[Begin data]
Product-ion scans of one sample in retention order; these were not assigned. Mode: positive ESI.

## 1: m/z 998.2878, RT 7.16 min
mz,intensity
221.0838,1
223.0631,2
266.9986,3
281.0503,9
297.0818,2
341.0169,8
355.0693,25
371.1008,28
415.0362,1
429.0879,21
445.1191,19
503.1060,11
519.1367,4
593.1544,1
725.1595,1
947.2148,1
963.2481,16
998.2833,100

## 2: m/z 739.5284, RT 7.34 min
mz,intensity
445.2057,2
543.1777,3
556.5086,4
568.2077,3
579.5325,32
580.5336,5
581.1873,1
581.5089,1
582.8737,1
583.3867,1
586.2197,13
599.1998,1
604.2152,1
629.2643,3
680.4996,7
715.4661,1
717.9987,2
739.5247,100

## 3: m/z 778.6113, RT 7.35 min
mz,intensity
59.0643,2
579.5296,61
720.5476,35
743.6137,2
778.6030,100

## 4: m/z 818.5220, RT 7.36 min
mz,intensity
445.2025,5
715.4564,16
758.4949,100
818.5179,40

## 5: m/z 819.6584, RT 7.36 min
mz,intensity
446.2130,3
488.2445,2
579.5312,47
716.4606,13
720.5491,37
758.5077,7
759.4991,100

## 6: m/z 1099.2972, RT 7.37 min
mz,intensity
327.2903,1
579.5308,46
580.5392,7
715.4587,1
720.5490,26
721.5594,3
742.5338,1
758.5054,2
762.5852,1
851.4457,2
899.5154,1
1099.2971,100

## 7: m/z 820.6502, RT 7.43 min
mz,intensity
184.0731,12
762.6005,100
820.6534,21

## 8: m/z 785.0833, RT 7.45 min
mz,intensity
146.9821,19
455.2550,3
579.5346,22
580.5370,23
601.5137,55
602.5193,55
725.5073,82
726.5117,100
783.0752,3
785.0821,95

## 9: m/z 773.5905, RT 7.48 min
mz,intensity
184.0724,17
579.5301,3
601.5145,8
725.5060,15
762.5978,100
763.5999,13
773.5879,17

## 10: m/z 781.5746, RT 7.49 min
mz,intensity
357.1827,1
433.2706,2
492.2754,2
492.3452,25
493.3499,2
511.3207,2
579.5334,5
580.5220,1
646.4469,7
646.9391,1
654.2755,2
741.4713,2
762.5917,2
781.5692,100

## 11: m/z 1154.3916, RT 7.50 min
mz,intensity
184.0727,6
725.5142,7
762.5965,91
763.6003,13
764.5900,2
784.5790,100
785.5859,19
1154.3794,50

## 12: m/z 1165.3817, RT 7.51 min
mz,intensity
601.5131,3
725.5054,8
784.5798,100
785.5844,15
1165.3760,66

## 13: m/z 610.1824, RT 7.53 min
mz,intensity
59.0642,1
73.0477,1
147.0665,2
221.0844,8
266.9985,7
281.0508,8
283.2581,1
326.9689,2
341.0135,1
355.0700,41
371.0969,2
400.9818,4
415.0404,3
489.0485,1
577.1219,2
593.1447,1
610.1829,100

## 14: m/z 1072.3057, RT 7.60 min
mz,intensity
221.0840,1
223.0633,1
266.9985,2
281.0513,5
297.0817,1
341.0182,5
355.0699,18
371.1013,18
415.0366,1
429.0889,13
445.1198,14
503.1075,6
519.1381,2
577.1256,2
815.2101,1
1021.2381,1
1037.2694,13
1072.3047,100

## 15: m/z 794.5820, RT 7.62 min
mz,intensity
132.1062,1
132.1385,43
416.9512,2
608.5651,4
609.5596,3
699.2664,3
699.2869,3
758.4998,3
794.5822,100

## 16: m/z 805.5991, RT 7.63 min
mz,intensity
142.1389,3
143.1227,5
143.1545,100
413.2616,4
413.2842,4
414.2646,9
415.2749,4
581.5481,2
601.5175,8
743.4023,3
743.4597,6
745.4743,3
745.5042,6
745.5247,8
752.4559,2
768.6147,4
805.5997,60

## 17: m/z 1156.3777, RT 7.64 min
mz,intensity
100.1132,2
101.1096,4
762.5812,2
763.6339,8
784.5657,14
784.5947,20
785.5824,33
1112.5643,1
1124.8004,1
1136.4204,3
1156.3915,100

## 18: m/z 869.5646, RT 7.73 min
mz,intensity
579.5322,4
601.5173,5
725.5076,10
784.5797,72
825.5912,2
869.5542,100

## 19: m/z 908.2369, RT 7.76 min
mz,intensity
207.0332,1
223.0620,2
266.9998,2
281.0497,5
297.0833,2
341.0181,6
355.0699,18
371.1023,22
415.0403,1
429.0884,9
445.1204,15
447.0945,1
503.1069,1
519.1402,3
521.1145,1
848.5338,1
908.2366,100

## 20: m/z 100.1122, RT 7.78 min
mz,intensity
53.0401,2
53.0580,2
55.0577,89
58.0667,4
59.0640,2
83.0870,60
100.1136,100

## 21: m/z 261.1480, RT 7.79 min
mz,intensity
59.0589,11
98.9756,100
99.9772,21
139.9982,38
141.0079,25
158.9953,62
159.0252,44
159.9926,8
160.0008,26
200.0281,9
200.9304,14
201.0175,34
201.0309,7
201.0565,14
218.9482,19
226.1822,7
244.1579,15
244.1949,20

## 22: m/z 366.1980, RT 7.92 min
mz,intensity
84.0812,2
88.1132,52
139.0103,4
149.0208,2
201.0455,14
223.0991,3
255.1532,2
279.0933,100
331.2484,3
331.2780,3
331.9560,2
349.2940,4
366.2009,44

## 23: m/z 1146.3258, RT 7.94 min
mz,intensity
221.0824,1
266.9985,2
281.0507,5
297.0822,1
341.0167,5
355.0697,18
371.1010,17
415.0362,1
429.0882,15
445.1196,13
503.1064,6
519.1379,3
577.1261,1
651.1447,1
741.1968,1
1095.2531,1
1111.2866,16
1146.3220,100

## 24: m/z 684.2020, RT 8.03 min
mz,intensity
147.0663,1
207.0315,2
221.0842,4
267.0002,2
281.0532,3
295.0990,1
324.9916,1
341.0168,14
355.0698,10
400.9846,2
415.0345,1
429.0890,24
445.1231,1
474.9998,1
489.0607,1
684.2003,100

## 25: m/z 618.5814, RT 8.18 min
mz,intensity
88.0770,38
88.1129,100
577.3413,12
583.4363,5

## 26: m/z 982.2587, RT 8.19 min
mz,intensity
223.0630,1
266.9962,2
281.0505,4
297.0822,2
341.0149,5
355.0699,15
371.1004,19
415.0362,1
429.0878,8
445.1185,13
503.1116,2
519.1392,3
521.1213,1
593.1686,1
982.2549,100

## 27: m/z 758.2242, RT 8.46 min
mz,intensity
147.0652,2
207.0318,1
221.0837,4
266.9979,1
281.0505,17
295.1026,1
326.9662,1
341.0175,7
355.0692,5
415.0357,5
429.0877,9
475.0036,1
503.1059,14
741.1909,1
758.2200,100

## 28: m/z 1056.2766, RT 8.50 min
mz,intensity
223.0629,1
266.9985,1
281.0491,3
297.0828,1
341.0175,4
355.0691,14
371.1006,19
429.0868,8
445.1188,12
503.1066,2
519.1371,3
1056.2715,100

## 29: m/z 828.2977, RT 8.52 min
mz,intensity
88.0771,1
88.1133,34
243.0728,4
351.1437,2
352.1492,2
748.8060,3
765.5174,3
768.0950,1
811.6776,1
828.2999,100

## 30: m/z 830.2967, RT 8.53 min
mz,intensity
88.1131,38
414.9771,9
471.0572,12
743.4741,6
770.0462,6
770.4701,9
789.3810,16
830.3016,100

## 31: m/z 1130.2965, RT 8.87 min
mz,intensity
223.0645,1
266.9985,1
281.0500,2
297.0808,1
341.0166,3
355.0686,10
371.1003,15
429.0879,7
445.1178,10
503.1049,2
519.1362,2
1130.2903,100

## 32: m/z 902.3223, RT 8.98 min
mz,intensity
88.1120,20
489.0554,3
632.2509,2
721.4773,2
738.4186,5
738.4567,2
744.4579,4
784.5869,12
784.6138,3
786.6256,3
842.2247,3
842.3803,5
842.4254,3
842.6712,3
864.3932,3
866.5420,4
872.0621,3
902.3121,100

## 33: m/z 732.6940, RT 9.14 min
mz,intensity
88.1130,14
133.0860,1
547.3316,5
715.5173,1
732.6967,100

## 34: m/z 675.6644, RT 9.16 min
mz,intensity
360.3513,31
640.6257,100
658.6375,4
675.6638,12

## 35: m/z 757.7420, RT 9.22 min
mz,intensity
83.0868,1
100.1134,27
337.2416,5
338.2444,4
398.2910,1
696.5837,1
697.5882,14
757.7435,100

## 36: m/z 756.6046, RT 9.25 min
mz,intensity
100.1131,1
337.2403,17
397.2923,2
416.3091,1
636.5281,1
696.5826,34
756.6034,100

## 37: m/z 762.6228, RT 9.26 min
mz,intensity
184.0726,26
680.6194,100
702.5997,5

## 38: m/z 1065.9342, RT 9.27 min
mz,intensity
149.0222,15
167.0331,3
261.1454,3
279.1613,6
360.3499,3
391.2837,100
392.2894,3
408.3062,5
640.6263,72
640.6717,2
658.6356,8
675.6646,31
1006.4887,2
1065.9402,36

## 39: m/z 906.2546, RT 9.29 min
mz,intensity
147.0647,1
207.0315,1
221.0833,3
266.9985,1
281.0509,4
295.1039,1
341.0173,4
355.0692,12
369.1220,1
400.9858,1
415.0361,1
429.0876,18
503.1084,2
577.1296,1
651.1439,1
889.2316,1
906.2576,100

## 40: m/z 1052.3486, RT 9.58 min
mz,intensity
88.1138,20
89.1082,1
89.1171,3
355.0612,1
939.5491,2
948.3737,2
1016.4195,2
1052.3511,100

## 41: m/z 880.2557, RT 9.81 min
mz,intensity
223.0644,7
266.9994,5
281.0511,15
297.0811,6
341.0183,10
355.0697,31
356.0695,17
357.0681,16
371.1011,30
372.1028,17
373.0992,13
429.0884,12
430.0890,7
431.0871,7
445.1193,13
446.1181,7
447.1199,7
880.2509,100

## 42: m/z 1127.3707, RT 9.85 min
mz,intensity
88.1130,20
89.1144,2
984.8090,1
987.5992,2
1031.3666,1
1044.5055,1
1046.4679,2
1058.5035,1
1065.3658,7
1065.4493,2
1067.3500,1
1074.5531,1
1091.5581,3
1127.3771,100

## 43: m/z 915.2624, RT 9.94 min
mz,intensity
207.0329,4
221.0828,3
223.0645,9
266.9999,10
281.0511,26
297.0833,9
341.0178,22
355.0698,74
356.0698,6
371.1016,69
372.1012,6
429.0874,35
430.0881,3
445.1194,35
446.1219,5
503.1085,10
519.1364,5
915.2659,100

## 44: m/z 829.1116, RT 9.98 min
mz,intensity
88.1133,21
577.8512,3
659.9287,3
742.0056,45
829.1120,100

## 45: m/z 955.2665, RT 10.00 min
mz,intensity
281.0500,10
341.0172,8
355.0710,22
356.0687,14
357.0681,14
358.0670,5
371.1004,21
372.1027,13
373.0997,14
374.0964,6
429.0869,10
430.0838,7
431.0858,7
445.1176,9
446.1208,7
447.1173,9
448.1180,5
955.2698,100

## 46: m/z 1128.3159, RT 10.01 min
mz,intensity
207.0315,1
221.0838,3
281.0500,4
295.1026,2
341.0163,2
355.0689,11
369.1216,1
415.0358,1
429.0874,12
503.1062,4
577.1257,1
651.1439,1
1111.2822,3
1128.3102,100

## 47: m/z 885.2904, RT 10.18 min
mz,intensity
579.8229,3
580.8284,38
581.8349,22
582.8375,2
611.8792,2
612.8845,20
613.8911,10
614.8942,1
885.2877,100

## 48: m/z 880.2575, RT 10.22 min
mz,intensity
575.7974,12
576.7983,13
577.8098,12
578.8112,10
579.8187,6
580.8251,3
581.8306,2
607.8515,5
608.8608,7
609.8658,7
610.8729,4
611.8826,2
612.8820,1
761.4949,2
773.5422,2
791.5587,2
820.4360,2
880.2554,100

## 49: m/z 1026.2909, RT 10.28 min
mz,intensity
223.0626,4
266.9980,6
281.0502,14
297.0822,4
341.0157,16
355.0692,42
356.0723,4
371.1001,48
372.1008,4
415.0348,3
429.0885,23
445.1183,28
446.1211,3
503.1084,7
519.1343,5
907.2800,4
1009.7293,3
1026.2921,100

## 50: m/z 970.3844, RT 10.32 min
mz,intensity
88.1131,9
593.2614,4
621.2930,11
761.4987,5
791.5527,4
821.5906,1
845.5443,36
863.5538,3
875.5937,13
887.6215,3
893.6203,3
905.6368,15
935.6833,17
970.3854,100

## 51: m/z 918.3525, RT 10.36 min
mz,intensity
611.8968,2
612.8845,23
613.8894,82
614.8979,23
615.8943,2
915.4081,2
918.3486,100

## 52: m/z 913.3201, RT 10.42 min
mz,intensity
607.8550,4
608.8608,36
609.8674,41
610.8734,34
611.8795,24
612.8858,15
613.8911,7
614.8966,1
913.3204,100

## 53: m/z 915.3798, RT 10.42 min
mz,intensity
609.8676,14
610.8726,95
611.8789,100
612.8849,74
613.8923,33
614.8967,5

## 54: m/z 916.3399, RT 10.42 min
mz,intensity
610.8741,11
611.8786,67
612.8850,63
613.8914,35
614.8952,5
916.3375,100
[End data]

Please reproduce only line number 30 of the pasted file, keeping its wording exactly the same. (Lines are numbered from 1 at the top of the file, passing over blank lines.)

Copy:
581.1873,1